Review Your Corporate Communications Policy

Have you looked at your corporate communications policy recently? The changing ways we are sending email, browsing the Internet and interacting with social media websites such as Twitter, LinkedIn and Facebook continue to encourage risk hot spots for the organisation to tackle.

A recent survey conducted by the Yorkshire Post has revealed a rising number of workplace disciplinary hearings across Yorkshire. The survey investigated hundreds of staff at local councils, hospitals and schools. In some cases some employees were sacked for misusing the Internet at work. Many got into trouble for using social networking sites and for posting abusive messages while others resigned or their employers dismissed them for viewing pornography.

At a time when the public sector is under increased scrutiny to do well these kinds of disciplinary hearings don't look good for top managers. But private companies are also facing similar problems with staff bringing their corporate reputations into disrepute. Indeed, even top law firms have slipped up in the past - remember Claire Swires at Norton Rose?

So, here's some top points to consider when writing your corporate communications policy.

Reviewing your corporate communications policy

1. Ensure that your communications policy covers use of all corporate communications systems and networks, including email, Internet, websites, mobile devices and social media.

2. State that non-compliance of your communications policy can lead to disciplinary action and/or termination of contract. It must be legally incorporated into the terms and conditions of employment (or contractor/consultant contract) and can be referred to in a staff handbook, IT policy, new joiner’s manual, etc.

3. Bring the policy to the attention of every worker who has access to your systems. Make it clear that workers must never send or store emails or attachments that are obscene, indecent, sexist, racist, defamatory, abusive, in breach of copyright, compromises data protection, or is otherwise inappropriate. Highlight other legal and regulatory issues in your training

4.  Specify that workers should treat emails as having the same legal authority as signed letters on headed paper

5.  Lay down rules for contracting by email (or IM - instant messaging), including specifying which level of employees are authorised to enter into such contracts for the organisation.

6.  Stipulate that the processing of personal data must comply with the organisation’s privacy/data protection policy.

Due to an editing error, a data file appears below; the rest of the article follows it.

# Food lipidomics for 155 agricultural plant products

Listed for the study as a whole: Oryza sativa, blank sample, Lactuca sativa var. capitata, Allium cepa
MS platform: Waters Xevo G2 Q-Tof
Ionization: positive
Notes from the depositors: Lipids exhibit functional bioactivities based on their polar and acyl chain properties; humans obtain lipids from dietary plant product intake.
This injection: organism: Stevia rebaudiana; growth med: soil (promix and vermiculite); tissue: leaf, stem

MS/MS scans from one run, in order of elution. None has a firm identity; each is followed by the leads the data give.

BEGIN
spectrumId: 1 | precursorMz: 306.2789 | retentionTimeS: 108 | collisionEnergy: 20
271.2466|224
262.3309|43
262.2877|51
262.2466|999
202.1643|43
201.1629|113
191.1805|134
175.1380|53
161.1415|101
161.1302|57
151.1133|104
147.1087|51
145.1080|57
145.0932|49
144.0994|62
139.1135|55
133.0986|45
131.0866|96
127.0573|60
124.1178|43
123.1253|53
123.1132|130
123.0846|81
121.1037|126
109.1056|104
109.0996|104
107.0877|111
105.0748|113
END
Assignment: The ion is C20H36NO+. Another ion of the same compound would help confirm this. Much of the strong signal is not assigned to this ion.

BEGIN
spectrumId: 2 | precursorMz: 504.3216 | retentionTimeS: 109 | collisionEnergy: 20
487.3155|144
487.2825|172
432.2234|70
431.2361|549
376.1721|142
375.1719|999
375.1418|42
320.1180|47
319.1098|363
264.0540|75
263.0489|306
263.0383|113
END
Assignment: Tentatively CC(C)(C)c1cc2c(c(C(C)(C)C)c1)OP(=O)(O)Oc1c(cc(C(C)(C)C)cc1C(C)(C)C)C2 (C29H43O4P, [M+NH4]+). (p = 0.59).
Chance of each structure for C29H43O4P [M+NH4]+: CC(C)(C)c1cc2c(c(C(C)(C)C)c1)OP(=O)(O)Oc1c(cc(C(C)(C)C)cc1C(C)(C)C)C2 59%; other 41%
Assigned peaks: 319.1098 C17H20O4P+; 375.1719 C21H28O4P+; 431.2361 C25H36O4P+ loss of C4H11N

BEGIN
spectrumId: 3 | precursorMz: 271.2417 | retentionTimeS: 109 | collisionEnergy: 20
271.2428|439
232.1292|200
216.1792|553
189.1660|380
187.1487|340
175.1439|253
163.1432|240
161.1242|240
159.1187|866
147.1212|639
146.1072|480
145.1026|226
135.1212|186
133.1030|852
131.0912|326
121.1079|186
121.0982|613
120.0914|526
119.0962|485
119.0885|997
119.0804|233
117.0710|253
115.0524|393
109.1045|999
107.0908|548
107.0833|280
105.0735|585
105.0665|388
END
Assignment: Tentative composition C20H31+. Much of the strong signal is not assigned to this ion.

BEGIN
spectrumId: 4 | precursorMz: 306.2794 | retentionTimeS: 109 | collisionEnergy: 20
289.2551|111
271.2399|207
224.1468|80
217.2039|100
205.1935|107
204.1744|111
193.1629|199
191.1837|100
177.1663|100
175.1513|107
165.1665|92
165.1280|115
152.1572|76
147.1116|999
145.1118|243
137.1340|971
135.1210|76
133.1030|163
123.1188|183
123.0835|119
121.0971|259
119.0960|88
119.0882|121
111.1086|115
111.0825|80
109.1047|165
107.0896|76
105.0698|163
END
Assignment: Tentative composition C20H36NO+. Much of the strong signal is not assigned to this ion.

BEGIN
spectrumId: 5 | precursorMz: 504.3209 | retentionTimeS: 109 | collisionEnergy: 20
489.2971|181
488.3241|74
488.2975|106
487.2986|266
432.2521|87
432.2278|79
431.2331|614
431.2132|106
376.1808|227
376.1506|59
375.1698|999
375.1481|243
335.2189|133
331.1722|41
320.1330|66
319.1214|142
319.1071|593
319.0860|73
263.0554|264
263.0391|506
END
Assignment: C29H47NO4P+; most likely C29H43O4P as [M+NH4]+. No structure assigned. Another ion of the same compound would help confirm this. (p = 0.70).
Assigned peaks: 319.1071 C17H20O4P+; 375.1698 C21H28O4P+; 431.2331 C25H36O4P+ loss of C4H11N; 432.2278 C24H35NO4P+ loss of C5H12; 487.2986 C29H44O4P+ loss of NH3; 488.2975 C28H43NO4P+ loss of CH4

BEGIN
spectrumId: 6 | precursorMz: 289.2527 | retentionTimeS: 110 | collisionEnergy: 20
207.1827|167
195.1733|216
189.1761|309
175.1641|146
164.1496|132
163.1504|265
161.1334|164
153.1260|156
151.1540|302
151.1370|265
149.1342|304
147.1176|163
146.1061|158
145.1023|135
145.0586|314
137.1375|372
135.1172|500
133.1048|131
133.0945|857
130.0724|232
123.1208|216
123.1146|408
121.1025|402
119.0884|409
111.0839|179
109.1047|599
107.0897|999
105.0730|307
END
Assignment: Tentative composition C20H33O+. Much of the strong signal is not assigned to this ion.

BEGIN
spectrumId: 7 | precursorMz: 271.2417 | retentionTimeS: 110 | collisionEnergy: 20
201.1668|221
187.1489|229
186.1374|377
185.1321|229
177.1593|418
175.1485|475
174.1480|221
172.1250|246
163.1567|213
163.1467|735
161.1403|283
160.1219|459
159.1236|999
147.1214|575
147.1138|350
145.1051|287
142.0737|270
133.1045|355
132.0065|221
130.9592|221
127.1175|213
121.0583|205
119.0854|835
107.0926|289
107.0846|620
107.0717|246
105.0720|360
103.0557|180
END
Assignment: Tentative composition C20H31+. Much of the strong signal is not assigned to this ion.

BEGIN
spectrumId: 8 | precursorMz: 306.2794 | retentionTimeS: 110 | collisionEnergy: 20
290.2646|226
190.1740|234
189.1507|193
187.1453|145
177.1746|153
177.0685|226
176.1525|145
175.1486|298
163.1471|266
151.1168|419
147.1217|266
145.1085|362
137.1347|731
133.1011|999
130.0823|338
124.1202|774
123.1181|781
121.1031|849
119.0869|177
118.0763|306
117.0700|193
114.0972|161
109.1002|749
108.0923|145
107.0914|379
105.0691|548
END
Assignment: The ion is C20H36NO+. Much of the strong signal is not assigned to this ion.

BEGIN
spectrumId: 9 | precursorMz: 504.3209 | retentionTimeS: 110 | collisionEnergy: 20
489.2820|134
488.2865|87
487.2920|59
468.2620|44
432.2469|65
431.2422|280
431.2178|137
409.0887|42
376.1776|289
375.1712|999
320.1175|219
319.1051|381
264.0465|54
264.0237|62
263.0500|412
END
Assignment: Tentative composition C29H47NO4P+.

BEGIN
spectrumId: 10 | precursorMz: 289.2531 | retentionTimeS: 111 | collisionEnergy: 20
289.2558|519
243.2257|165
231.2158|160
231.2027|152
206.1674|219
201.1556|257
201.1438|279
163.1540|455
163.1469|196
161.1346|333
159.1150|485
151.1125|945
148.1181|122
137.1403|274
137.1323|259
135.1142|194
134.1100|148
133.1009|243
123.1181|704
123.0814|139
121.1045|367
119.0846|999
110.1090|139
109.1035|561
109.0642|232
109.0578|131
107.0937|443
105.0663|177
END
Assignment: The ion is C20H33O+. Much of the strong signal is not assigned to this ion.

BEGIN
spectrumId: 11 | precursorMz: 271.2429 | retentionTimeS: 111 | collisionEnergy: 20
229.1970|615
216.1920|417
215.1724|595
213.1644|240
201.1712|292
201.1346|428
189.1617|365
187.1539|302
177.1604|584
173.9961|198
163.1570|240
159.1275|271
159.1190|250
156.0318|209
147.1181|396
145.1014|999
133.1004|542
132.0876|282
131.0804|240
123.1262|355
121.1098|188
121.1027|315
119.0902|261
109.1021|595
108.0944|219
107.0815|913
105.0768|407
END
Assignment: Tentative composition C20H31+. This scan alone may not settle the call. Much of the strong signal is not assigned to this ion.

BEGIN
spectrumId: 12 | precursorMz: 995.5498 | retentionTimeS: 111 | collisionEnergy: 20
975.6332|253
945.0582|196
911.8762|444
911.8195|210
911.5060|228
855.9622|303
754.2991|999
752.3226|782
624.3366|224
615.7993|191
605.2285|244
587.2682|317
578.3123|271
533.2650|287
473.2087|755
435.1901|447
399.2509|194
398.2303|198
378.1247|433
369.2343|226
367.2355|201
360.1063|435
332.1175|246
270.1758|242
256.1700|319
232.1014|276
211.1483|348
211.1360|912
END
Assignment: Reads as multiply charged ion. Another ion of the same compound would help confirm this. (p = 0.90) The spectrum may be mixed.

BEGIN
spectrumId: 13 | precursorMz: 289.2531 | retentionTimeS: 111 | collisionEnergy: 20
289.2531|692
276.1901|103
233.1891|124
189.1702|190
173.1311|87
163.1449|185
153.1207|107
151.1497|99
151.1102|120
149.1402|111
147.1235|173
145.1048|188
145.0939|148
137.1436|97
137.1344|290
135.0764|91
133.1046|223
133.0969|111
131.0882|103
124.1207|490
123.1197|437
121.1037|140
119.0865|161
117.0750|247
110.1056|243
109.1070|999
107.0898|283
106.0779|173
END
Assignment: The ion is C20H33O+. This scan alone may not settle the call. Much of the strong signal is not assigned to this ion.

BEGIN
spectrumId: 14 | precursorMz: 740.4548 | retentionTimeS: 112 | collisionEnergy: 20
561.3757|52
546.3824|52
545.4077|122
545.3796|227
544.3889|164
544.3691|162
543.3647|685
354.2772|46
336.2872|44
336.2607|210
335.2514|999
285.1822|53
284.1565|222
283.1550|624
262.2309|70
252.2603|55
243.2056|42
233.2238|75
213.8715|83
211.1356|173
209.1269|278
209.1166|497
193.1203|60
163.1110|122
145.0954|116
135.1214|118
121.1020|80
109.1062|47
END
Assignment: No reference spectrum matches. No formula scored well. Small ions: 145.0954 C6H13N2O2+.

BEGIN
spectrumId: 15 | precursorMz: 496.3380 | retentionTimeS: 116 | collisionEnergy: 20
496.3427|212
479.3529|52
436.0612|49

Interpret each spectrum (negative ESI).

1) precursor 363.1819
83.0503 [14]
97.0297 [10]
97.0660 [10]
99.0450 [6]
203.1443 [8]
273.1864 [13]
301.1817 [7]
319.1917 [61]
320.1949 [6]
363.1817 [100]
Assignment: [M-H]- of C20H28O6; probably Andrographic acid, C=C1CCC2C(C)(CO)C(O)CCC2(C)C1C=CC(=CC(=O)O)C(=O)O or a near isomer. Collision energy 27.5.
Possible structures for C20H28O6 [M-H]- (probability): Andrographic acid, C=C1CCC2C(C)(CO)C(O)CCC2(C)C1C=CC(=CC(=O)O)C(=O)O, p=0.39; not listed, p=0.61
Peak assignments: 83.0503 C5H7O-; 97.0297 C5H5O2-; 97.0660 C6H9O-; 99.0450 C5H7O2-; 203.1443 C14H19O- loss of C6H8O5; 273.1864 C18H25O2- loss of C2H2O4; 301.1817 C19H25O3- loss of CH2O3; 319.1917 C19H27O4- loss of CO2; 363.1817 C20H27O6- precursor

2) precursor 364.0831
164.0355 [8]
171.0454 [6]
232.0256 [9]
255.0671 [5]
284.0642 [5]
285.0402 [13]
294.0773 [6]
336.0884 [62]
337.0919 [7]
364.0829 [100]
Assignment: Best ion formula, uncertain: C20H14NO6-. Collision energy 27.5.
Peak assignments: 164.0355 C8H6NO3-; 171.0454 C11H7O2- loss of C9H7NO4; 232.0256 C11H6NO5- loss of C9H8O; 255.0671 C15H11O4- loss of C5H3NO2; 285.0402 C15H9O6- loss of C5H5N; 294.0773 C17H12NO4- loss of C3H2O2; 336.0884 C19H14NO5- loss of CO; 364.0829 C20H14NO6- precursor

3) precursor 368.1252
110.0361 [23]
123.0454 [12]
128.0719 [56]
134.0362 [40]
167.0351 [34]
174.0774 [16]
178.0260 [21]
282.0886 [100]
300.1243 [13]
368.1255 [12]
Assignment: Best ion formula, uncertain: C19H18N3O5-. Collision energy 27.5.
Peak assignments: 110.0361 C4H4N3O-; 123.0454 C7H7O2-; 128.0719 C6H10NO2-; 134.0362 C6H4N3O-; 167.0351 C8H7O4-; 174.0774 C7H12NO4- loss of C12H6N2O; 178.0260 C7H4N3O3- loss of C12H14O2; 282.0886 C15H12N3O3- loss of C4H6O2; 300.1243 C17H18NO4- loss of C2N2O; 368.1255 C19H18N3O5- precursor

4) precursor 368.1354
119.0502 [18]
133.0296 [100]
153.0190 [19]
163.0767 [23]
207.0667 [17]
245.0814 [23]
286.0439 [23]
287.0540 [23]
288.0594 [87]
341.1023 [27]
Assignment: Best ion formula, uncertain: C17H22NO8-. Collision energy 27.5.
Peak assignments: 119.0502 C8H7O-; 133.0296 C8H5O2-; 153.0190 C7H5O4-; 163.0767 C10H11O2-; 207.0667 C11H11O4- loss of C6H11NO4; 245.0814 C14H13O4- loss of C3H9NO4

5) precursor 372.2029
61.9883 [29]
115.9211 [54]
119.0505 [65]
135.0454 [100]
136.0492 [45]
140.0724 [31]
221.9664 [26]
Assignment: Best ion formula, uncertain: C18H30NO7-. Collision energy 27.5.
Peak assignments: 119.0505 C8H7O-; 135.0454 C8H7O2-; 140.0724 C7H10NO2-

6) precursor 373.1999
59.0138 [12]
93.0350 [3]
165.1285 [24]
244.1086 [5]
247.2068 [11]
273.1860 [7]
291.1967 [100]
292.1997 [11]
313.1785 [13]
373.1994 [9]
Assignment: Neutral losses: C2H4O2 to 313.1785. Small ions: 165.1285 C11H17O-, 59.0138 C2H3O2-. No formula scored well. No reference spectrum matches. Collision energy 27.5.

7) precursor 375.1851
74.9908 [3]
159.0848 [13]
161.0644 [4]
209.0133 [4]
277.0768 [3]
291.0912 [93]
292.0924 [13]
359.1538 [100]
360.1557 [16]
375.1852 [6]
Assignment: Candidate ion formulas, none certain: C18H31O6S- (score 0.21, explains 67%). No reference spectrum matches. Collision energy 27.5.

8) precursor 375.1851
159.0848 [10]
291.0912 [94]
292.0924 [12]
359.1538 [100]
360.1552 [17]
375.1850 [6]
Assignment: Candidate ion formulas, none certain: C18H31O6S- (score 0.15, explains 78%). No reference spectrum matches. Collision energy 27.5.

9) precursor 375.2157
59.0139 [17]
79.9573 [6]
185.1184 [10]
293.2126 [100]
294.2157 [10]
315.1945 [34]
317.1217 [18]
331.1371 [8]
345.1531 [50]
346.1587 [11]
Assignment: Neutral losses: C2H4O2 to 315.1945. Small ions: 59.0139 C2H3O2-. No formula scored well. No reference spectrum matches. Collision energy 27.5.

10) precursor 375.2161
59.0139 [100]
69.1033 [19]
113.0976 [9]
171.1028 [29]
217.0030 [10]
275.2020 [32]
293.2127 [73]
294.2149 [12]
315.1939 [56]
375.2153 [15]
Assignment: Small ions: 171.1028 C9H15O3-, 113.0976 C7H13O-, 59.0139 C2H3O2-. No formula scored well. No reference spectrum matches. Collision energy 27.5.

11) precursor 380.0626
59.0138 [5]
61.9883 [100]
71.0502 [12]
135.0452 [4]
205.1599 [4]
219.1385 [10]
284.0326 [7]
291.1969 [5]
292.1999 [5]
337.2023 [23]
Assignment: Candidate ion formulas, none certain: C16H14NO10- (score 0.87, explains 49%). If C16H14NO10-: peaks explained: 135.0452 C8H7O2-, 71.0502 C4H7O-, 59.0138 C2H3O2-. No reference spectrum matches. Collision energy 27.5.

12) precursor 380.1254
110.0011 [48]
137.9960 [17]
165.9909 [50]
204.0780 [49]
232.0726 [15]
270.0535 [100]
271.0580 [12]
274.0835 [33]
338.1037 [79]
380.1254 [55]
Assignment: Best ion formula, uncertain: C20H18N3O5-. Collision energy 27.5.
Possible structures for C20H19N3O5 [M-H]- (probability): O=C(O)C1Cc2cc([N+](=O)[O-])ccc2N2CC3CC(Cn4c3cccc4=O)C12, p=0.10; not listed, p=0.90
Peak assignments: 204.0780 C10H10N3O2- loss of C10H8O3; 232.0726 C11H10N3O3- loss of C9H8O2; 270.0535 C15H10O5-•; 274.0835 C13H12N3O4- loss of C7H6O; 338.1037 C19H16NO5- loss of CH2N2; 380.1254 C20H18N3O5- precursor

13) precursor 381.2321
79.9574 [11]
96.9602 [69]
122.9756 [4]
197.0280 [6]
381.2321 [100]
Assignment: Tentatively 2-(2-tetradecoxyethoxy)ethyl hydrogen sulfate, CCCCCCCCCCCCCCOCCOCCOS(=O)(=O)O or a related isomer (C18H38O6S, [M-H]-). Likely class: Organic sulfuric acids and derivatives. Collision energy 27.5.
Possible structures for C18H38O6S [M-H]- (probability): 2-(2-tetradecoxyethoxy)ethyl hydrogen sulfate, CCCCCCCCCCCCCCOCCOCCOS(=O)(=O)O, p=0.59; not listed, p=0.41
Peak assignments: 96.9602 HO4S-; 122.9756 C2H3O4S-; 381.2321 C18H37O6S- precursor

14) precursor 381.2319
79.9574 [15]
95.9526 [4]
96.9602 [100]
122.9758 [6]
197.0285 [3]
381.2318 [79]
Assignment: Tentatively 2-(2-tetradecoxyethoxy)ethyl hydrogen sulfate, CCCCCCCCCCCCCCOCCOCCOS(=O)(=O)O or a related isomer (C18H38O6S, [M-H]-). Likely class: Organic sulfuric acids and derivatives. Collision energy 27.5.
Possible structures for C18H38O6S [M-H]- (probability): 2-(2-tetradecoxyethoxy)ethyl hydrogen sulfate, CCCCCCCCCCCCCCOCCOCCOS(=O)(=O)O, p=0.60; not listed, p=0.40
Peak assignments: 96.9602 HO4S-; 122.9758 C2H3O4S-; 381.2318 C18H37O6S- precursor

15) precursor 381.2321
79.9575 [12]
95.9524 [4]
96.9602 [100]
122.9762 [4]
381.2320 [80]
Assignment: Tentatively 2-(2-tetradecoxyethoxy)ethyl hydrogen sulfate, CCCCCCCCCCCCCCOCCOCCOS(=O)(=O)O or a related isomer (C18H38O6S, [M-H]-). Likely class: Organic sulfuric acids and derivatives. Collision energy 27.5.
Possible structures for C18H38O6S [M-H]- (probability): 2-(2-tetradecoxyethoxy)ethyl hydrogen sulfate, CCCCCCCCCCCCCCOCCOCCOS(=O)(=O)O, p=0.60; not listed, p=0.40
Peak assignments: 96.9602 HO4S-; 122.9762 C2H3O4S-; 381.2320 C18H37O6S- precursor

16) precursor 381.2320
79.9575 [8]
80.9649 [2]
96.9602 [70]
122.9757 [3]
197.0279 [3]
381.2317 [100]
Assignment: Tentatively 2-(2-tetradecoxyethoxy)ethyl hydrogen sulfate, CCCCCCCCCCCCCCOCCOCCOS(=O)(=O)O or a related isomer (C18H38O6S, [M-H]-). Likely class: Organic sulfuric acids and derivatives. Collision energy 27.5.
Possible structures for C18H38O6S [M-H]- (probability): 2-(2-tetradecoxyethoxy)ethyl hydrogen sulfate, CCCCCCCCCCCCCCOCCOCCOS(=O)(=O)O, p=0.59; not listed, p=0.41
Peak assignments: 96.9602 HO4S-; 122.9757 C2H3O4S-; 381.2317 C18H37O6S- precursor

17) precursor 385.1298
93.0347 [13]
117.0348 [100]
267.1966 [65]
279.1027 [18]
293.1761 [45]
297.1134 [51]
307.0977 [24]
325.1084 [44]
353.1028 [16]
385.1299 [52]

7.  State whether workers are permitted to use the organisation’s email accounts to send and receive personal email. Organisations that allow employees to use the organisation’s email account for personal use must also tell workers of any relevant restrictions on use

8.  Inform workers not to open attachments to email messages from unknown senders without first having them scanned for viruses. Organisations should consider deploying an automatic checking system for viruses, worms, bots and other malware, and tell workers so to help reduce infection and spread of infection

9. Contain a warning that strictly confidential emails should not be send via the Internet without the recipient’s prior consent unless encrypted.

10. Discourage personal advertising by email (or IM) or sending messages for missing items and other trivial administrative matters unless genuinely urgent (workers should be encouraged to use bulletin boards instead, for example via the Intranet/Extranet.

11. Refer to the rules that are in place for dealing with disputes and complaints about email and IM

12. State that employees must not discuss any aspects of the organisation’s business (e.g. on the Internet or in newsgroups) unless part of the employees job description;

13. Inform workers that the organisation reserves the right to check worker Internet use. Organisations can only monitor their staff under the rules set out under Data Protection law and The Lawful Business Practice Regulations. But you can monitor staff Internet browsing regularly, review browsing logs, and put filtering in place to stop people accessing inappropriate or illegal material;

14. Where personal Internet browsing is allowed, to specify the limits of use (e.g. during specific periods, such as in their lunch time);

15. Discourage the practice of downloading material which is unnecessary for business purposes;

16. Refer to the procedure for resolving complaints / disputes over Internet use;

17. Encourage workers only to go online when necessary;

18.  Make sure to scan downloads or transmitted materials to/from the Internet. Install firewalls and any other software for workers to check files and attachments for viruses, and give them training.